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Thank you, as always, to the excellent staff, organizers, and attendees of Metatopia. This is my favorite convention and I think any designer is well served by attending.
For the sake of brevity I’m going to confine this post to the development of my own designs, but know that even if I don’t mention you here, I had a terrific time meeting, talking, and gaming with you. Metatopia is always a lovely, welcoming event and my biggest disappointment is that I have to stop being there.
I had quite a table for this one, with Matt Weber, Kay Strock, Will Hindmarch, Kenneth Hite, and James Mendez Hodes. Honestly, I felt a bit intimidated by this collection of experts at my table first thing in the morning. We launched right into it and I was happy to see the game in action with these players banging on all the moving parts. The strengths of the design stayed strong and the weaknesses were, well, weak. It might seem silly but it’s the kind of confirmation that I need in order to go forward. I’ve been so immersed in the modifications to the rules over the past few weeks that I could no longer trust my own perspective.
The ORCHID team set to work chasing down The Hardline after they bombed the arcology’s traffic control center. Soon enough we were schmoozing internet celebrities, crawling through maintenance ducts, and hijacking the ID chip in a rich lady’s purse. The session, though rushed, wound up with Wally Yates escaping defenestration by jamming a hidden shock knife into his assailant’s shoulder and Elaine, Marcus, and Akshay assassinating Engineer_420 with a concealed gun in the middle of a busy plaza.
It’s on the right track; I can see it emulating the structure and content of the inspiration but the balancing of the rules and the things that drive you to take action are still flimsy. I need to overhaul the scene economy or a single session will run eight hours. That’s a bit much when I’m emulating a show with 22 minute episodes. Character motivation is still slim. I need more time set aside for character development and growth which means simplifying the strategic element or hiding it away. I expect I’ll be working on this one for a while to come.
Jim Cummings, Matt Weber, and Michael Miller helped me put this one through its paces and it’s a lot closer to done than I thought it was. The structure held up, the concepts were solid. I might need to re-adjust the number of cards in play however. It was pointed out to me that if someone’s already on board to play a game about having a melodramatic death I don’t need to force them down to zero cards to make them play the death scene.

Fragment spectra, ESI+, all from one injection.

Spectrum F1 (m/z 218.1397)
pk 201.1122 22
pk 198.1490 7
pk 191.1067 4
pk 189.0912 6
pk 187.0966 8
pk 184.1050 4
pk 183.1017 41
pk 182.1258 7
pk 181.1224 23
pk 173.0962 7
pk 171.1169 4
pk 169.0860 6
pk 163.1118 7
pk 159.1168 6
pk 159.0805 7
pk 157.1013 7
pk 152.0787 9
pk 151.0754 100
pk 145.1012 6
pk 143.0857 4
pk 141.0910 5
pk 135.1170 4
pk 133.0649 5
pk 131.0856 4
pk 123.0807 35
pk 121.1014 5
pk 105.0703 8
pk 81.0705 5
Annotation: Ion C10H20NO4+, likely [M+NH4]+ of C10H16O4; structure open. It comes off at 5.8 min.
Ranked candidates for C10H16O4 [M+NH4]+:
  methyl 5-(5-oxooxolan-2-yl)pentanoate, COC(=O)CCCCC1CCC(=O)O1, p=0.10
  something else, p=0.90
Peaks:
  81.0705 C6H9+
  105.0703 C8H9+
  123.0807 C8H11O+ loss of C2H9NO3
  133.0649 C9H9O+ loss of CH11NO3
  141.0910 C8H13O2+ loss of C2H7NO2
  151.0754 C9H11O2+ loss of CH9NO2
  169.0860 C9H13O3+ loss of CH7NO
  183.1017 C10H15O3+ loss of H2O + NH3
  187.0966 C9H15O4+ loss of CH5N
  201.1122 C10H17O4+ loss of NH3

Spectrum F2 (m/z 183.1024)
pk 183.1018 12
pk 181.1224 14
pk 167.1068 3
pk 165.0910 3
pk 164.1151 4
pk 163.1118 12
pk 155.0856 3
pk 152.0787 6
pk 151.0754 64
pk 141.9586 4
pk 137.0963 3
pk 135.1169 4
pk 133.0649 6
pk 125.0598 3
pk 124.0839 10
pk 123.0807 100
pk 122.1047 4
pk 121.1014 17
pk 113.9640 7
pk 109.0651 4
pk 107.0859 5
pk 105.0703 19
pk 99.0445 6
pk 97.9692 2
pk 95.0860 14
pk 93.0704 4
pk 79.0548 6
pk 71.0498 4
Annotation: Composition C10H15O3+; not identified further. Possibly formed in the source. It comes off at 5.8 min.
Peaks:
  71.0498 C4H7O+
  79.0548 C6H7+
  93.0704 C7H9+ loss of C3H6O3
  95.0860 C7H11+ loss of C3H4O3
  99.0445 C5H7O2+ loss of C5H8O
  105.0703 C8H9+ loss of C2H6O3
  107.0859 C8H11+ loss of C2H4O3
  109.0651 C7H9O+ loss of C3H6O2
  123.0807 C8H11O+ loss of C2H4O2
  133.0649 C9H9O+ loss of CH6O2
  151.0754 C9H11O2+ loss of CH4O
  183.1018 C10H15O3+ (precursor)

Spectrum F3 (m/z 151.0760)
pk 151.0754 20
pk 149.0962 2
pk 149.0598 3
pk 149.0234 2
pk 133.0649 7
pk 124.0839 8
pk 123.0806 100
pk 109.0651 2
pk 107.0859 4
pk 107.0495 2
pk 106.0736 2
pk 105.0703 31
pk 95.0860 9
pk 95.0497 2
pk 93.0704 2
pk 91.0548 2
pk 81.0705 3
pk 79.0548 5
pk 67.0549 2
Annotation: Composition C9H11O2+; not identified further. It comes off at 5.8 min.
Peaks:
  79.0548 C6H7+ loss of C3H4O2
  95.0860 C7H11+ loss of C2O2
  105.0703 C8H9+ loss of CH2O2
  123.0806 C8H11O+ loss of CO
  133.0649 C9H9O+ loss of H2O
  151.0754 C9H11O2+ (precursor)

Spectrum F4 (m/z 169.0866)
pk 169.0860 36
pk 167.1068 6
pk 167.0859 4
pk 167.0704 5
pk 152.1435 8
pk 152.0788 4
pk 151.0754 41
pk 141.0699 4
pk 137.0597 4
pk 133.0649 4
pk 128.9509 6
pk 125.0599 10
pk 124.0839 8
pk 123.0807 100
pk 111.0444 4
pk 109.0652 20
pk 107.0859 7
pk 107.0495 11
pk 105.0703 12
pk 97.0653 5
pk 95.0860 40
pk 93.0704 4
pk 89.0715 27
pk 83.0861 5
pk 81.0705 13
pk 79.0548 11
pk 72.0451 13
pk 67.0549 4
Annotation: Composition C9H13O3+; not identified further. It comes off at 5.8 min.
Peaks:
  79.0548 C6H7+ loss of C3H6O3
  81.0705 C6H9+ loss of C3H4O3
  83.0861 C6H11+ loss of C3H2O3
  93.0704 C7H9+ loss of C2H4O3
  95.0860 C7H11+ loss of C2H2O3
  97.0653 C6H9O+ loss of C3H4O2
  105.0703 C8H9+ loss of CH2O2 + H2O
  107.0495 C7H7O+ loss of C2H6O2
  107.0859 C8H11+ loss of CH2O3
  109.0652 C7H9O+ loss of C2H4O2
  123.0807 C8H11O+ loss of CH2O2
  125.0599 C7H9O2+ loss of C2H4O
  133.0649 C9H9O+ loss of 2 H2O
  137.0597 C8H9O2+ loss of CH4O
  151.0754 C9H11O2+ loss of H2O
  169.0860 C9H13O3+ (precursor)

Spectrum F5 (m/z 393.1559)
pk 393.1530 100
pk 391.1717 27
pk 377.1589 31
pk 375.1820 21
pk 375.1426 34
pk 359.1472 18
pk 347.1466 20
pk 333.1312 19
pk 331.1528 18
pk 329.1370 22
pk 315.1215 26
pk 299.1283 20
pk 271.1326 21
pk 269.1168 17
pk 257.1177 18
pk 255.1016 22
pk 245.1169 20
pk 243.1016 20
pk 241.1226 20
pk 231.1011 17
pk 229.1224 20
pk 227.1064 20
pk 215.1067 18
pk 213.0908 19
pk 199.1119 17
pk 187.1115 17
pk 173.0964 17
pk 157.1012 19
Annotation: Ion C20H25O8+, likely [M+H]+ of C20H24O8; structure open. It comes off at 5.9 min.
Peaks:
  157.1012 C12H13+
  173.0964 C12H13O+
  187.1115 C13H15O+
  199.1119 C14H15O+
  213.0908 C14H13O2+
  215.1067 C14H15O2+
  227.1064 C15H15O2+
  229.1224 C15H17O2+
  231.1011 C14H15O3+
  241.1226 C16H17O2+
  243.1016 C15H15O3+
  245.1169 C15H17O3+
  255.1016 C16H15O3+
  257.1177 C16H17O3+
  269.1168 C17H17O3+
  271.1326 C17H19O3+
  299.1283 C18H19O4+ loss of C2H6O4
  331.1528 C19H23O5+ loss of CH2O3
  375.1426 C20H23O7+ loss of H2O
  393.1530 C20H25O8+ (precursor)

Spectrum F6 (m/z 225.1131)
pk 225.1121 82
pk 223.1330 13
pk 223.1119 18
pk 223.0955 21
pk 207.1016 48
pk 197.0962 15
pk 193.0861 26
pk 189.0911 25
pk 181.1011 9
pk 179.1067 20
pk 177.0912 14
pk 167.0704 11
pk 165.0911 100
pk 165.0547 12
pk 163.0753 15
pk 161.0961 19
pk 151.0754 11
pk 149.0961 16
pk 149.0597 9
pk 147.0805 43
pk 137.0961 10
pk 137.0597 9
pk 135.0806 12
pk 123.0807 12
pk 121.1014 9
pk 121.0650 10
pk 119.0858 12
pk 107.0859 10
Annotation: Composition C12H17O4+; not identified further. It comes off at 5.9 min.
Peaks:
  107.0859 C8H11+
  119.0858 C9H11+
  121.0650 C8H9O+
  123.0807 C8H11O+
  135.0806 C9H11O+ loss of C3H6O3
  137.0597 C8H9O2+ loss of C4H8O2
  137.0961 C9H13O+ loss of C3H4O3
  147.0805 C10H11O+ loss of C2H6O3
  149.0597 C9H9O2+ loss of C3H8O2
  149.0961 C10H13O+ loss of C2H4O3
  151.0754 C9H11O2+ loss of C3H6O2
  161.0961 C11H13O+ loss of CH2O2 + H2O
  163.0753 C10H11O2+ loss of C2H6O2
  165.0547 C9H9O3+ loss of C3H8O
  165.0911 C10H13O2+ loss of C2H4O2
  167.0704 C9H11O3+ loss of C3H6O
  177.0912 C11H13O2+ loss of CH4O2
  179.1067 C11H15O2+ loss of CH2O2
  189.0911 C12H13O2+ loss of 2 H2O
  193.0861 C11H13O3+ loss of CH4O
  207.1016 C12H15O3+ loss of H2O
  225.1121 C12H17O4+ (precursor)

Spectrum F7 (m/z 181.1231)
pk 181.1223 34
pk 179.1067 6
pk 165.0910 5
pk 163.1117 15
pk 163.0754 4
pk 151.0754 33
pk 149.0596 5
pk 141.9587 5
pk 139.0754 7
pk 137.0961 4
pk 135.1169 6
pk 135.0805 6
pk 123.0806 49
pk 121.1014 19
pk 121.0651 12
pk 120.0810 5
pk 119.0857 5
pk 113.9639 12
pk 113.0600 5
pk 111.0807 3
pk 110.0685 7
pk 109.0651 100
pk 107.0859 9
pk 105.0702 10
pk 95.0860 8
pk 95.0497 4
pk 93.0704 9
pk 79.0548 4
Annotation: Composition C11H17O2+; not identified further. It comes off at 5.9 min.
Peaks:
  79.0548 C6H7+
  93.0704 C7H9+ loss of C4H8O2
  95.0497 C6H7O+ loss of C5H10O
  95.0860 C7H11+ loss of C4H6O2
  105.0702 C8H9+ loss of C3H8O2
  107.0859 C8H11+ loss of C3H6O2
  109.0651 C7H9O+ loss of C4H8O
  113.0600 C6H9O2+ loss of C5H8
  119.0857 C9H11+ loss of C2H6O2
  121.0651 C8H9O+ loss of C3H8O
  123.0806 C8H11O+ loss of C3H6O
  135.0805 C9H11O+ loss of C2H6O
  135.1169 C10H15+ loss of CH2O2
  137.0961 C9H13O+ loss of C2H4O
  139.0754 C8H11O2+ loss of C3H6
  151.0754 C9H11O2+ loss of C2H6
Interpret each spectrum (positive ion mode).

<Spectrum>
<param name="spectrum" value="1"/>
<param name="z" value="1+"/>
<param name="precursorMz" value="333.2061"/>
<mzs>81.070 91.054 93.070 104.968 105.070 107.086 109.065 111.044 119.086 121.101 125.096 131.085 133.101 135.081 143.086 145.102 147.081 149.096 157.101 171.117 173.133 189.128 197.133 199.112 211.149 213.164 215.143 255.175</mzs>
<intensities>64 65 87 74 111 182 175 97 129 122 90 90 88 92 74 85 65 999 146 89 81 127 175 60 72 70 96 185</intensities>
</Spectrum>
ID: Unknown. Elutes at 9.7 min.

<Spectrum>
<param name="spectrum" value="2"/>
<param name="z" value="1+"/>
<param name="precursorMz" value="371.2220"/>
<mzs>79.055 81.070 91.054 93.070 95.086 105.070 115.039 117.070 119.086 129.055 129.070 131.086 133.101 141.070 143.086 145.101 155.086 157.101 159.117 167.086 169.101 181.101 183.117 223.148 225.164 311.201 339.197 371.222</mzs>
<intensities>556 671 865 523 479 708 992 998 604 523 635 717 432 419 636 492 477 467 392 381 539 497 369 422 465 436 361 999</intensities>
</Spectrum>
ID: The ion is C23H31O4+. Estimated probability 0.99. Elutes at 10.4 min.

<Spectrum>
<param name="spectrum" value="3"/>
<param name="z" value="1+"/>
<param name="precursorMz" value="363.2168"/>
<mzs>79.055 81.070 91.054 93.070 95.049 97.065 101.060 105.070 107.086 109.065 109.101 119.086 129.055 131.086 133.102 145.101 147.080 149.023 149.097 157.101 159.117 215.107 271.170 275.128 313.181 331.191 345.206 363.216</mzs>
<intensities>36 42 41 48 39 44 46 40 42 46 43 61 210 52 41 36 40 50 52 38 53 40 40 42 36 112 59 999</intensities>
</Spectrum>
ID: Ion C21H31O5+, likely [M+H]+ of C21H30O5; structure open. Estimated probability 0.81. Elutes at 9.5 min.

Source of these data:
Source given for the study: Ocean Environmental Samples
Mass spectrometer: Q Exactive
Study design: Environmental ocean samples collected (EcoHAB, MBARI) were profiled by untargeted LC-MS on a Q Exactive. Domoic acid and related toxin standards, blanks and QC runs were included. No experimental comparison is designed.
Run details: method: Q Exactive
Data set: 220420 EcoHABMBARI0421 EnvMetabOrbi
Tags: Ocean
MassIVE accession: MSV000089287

A lunar senator fell in love with the cyborg police officer who defended her from a rioting crowd. Even though society frowned on the crudity of cybernetics and her wealthy fiance stood in the way she went with him into exile on Mars. As he sank into obscurity and depression his cyborg parts broke down and with no one to repair him the senator donated one of her own flesh-and-blood lungs. The operation cost her life however, as her own weak heart gave out and the officer disconnected himself rather than go on without her.
I’m going to set this one loose after a few more rules tweaks. Both Matt and Jim want to show it to their other musical friends and see what they think. I have some grand plans for what a final product might look like but definitely need a longer list of successful playtests before going forward with any of those schemes.
I didn’t bring any of my designs before a focus group this year but I always sign up to participate in one or two of them. Focus groups discussing someone else’s game are the gentlest critique of your own work you can find. While I’m contributing to the conversation to help another designer I’m also turning over the advice I hear from those around me and comparing it to my own. Some things I overheard are going back into GET9 and might help me around the issue of balancing strategy and improv.
Thanks once again to everyone at Metatopia. I’m already looking forward to next year!